Don Henley has filed a lawsuit against the clothing maker Duluth Trading Co., claiming that the company infringed on his trademark in an email ad for its Henley T-shirt, by including the pun, “Don a Henley and Take It Easy.” The suit alleges that the line references not only the Eagles singer and drummer’s name but also the title of the group’s breakthrough single, “Take It Easy,” which, incidentally, was sung by Glenn Frey and written by Frey and Jackson Browne.
The company did not seek a license to use Henley’s name, according to the suit (via The Hollywood Reporter), and the suit underscore the fact that Henley has enforced his rights to his name, trademarks and other intellectual property over the years. The singer-songwriter wants the company to stop using his name and is seeking “damages and other appropriate relief.”
“This kind of thing happens with some degree of frequency, and the members of the Eagles always defend their rights, often at great expense,” Henley’s rep, Larry Solters, tells Rolling Stone. “One would think that the people in charge of marketing for these corporations would have learned by now that U.S. law forbids trading on the name of a celebrity without permission from that celebrity.
“Both Mr. Henley and the Eagles have worked hard, for over 40 years, to build their names and goodwill in the world community,” he continues. “They pride themselves on the fact that they have never allowed their names, likenesses or music – individually or as a group – to be used to sell products. Their names are their trademarks and, therefore, they take offense when an individual or a business tries to piggyback and capitalize on their art, their hard work and their goodwill in the public arena.”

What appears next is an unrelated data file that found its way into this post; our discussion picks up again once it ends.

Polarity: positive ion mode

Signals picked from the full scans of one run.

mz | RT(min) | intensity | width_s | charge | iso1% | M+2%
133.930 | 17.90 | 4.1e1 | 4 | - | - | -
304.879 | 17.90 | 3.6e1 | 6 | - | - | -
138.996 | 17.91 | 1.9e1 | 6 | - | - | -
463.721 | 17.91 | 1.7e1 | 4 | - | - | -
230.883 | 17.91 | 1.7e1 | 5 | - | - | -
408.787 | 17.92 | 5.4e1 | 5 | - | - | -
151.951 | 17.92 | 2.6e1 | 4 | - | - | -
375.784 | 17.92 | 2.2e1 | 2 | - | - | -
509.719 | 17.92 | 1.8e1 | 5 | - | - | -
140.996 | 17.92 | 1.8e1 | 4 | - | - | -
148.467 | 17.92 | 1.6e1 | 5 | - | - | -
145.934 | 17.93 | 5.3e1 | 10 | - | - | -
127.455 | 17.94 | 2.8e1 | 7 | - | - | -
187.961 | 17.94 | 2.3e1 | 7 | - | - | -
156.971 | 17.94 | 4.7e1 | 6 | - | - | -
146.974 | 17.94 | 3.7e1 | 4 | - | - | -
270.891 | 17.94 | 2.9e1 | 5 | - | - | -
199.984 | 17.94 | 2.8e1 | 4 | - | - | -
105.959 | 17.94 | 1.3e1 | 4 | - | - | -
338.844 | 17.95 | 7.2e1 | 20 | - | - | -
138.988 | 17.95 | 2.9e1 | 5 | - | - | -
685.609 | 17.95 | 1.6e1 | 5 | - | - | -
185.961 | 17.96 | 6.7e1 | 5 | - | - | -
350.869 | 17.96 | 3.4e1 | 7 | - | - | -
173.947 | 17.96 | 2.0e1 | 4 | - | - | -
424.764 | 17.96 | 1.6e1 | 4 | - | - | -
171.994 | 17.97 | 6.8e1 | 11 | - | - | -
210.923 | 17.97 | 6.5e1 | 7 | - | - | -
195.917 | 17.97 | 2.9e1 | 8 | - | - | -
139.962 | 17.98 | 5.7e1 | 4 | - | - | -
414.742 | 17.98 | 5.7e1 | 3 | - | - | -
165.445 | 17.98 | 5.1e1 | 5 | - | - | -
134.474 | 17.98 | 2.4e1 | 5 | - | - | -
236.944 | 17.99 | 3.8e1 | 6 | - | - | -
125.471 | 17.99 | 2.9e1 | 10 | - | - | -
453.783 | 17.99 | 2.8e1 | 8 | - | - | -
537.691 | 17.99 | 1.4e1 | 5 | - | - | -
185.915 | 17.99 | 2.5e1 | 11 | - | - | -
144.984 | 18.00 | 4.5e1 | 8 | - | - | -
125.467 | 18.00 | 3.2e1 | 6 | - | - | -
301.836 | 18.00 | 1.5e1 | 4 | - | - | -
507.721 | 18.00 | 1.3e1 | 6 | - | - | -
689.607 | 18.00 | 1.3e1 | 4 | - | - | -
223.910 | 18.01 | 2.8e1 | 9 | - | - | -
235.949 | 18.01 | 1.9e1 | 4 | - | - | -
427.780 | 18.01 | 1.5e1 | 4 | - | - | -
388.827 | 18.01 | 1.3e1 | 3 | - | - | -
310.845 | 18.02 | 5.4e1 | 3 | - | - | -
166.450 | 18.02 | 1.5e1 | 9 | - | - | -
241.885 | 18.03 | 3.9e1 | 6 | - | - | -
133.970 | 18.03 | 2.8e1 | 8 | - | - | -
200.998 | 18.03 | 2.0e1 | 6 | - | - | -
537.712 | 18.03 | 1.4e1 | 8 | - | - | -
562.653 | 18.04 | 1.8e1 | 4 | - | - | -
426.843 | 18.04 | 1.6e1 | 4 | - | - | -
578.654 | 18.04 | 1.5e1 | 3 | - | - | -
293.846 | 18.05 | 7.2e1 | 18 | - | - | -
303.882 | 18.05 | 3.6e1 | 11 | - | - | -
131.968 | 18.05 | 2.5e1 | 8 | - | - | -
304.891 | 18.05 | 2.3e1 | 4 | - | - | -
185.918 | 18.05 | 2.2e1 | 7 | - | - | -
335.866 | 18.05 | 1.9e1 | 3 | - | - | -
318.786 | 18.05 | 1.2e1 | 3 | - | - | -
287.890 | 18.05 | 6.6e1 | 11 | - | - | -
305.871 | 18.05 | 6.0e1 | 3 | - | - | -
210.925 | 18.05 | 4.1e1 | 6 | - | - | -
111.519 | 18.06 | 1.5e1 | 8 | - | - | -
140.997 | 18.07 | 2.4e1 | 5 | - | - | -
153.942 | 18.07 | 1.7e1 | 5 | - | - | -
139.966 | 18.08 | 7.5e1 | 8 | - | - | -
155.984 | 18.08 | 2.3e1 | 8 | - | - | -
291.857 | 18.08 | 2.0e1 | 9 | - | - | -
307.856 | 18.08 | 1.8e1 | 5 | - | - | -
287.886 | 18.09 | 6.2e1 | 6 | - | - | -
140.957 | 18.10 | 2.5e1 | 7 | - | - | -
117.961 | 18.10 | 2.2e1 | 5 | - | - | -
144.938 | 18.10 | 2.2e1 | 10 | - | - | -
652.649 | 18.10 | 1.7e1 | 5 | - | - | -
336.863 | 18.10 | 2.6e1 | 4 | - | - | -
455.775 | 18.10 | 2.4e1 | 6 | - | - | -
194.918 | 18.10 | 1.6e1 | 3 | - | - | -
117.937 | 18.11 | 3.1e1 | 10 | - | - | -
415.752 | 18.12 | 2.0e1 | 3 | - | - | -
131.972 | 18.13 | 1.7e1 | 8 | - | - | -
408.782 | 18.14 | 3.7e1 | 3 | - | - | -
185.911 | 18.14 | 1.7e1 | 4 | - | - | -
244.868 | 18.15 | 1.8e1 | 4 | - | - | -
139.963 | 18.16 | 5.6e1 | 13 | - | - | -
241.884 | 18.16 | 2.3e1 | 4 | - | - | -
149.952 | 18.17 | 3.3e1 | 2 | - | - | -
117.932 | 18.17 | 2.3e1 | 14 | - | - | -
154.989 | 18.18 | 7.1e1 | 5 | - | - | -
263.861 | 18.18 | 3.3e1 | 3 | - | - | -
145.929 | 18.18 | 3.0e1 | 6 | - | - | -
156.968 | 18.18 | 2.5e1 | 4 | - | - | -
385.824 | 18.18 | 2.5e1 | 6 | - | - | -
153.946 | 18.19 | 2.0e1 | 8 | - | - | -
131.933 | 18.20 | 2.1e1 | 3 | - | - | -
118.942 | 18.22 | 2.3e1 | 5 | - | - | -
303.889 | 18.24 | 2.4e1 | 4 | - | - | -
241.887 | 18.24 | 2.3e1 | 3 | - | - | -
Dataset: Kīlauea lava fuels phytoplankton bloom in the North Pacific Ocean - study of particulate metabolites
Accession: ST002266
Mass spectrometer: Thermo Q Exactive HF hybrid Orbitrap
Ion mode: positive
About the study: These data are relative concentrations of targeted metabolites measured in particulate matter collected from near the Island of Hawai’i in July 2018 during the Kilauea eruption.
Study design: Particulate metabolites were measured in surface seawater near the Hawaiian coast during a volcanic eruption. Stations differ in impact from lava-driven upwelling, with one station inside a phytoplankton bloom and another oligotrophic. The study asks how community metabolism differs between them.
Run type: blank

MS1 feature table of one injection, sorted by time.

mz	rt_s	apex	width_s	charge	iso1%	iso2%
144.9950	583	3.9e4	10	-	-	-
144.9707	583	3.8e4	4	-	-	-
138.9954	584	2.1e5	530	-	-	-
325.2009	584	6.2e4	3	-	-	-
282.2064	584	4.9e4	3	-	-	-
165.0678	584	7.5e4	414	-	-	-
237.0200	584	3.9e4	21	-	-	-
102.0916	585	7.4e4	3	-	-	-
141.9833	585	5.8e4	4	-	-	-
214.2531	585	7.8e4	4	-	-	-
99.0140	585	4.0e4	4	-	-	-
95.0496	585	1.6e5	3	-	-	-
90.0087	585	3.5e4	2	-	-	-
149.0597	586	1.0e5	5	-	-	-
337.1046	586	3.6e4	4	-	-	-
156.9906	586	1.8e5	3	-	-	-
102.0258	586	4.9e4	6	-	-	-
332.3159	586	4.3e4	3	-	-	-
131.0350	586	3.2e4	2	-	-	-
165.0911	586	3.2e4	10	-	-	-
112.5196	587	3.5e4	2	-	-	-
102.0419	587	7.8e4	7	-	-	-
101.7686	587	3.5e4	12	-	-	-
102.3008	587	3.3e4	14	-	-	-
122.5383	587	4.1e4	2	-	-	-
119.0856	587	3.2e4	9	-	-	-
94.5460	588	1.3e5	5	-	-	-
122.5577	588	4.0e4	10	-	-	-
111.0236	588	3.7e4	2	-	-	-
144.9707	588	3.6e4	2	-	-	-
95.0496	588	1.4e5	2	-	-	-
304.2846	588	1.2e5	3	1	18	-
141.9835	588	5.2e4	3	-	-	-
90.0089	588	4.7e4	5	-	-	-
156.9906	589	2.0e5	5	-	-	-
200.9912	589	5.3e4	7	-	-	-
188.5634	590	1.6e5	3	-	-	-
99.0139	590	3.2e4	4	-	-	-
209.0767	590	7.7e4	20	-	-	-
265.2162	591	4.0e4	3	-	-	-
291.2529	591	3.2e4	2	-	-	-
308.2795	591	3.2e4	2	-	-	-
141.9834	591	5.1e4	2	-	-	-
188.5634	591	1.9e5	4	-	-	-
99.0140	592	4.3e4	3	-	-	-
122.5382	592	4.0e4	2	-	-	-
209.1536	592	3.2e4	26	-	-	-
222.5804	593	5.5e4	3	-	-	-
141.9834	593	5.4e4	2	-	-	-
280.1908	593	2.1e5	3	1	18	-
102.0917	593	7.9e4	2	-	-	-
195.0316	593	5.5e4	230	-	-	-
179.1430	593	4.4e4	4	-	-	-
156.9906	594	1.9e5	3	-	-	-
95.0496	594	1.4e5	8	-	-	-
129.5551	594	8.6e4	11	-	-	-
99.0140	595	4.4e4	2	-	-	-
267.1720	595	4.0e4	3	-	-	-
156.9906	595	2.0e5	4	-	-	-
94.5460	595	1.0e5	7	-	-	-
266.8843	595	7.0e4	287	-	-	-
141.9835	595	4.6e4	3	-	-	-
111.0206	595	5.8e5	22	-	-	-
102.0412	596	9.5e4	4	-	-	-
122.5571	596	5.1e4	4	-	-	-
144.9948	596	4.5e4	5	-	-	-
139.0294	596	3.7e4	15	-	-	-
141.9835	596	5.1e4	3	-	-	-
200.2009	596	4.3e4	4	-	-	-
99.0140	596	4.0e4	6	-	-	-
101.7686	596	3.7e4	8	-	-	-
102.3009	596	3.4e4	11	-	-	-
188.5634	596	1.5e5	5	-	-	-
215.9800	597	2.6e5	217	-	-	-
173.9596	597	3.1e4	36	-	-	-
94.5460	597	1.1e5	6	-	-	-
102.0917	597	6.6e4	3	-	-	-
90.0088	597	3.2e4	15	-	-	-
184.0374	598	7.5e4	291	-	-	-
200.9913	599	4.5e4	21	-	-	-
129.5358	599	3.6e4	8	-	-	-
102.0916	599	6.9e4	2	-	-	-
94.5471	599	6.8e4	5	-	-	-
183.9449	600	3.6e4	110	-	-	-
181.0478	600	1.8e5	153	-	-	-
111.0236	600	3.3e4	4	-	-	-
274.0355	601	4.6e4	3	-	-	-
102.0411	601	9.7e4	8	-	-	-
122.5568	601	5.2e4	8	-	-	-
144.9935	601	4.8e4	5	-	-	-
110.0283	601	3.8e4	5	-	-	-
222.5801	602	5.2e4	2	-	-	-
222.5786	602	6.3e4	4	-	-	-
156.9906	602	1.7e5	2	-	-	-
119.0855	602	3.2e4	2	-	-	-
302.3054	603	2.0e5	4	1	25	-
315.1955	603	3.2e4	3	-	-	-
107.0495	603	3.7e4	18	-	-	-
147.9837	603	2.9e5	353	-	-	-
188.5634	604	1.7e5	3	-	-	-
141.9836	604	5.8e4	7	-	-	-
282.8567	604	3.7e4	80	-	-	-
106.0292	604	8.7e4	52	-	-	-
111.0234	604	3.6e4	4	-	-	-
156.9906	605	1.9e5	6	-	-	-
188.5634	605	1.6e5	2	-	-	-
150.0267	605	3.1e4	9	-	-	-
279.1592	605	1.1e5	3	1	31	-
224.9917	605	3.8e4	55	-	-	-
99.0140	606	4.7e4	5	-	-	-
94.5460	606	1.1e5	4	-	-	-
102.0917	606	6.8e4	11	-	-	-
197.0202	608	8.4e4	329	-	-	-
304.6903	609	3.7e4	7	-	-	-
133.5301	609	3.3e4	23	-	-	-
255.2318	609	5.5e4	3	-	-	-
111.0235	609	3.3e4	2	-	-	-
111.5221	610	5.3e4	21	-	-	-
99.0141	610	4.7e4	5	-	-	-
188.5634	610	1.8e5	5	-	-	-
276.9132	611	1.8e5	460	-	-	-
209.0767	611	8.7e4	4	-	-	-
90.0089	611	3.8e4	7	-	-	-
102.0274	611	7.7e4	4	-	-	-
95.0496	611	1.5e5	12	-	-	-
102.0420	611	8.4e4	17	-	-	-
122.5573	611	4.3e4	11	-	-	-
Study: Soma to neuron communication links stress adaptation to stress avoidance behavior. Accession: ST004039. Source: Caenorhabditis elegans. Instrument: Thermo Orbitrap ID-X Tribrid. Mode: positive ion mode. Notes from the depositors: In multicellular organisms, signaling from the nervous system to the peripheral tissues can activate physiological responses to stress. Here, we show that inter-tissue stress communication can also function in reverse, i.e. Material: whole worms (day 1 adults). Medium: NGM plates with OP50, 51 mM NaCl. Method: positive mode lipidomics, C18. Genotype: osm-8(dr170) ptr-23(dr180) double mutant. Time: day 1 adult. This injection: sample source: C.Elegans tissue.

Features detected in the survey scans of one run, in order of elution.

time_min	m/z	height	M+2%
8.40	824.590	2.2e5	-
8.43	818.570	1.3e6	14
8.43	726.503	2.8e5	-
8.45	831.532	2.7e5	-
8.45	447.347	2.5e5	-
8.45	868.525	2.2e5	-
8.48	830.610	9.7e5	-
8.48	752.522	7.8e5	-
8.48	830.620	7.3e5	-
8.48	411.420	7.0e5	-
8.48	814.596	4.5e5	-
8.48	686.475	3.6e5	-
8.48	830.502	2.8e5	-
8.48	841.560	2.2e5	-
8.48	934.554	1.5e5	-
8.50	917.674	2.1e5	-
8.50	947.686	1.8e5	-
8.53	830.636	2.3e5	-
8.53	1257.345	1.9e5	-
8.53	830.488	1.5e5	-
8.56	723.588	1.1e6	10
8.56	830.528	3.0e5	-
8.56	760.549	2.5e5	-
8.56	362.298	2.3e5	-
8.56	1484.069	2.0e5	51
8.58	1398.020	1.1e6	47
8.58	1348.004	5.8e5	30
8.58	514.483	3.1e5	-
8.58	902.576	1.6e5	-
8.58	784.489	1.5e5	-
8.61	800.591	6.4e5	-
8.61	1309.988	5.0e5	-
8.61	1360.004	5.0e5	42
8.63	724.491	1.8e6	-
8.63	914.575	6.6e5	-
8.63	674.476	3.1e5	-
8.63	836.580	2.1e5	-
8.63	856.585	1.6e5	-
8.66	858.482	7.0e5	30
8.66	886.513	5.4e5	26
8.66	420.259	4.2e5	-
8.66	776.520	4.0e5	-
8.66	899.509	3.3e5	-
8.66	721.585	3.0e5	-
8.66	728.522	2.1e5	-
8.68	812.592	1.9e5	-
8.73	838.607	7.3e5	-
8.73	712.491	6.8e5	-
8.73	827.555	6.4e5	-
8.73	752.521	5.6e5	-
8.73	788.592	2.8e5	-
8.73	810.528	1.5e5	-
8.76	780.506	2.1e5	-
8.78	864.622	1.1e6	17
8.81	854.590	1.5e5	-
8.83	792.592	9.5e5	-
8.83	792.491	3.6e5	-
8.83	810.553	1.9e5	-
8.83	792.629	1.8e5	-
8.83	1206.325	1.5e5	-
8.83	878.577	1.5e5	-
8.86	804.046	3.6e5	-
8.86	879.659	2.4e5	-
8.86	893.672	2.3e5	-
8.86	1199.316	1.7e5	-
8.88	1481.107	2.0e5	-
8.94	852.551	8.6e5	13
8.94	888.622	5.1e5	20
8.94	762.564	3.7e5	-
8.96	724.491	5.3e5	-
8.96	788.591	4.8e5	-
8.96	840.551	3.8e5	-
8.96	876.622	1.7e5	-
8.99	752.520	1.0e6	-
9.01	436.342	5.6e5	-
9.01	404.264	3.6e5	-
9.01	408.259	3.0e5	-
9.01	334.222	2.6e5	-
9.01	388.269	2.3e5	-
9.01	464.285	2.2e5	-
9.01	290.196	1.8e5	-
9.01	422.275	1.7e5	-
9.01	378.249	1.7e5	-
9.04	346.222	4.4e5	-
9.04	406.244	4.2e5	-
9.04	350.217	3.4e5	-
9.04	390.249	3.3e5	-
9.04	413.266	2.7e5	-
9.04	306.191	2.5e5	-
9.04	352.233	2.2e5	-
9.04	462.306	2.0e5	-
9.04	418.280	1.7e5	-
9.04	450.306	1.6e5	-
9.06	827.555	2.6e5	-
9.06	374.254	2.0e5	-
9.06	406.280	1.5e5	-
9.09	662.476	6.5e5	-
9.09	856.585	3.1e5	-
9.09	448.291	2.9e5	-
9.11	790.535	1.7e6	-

Popular on Rolling Stone
“We are aware of the claims made by Mr. Henley,” a spokesperson for Duluth Trading Co. tells Rolling Stone. “Our policy is to not comment on the specifics regarding matters of litigation.”
Earlier this year, Henley criticized singer Frank Ocean and the group Okkervil River for appropriating his songs and changing them for their own. Henley decried the latter band for recording his solo hit “The End of Innocence,” rewriting its lyrics and distributing it online for free.
The group’s frontman, Will Sheff, replied in an op-ed for Rolling Stone. “‘The End of the Innocence’ is surprisingly fatalistic and despairing for a pop radio hit, but it seems to back off of that despair at the end,” he wrote. “I felt like it would be interesting if the lyrics worked through that feeling of despair and tried to understand it and take it to the limit, as it were. So I changed the last verse and chorus totally. I was thinking I might excerpt the lyrics here, but then I was like, ‘Would that get me in trouble? Could I be sued for that?’ I don’t know the answer, so I guess I won’t. I guess the song won’t exist. Wish you could hear it. I’m proud of it.”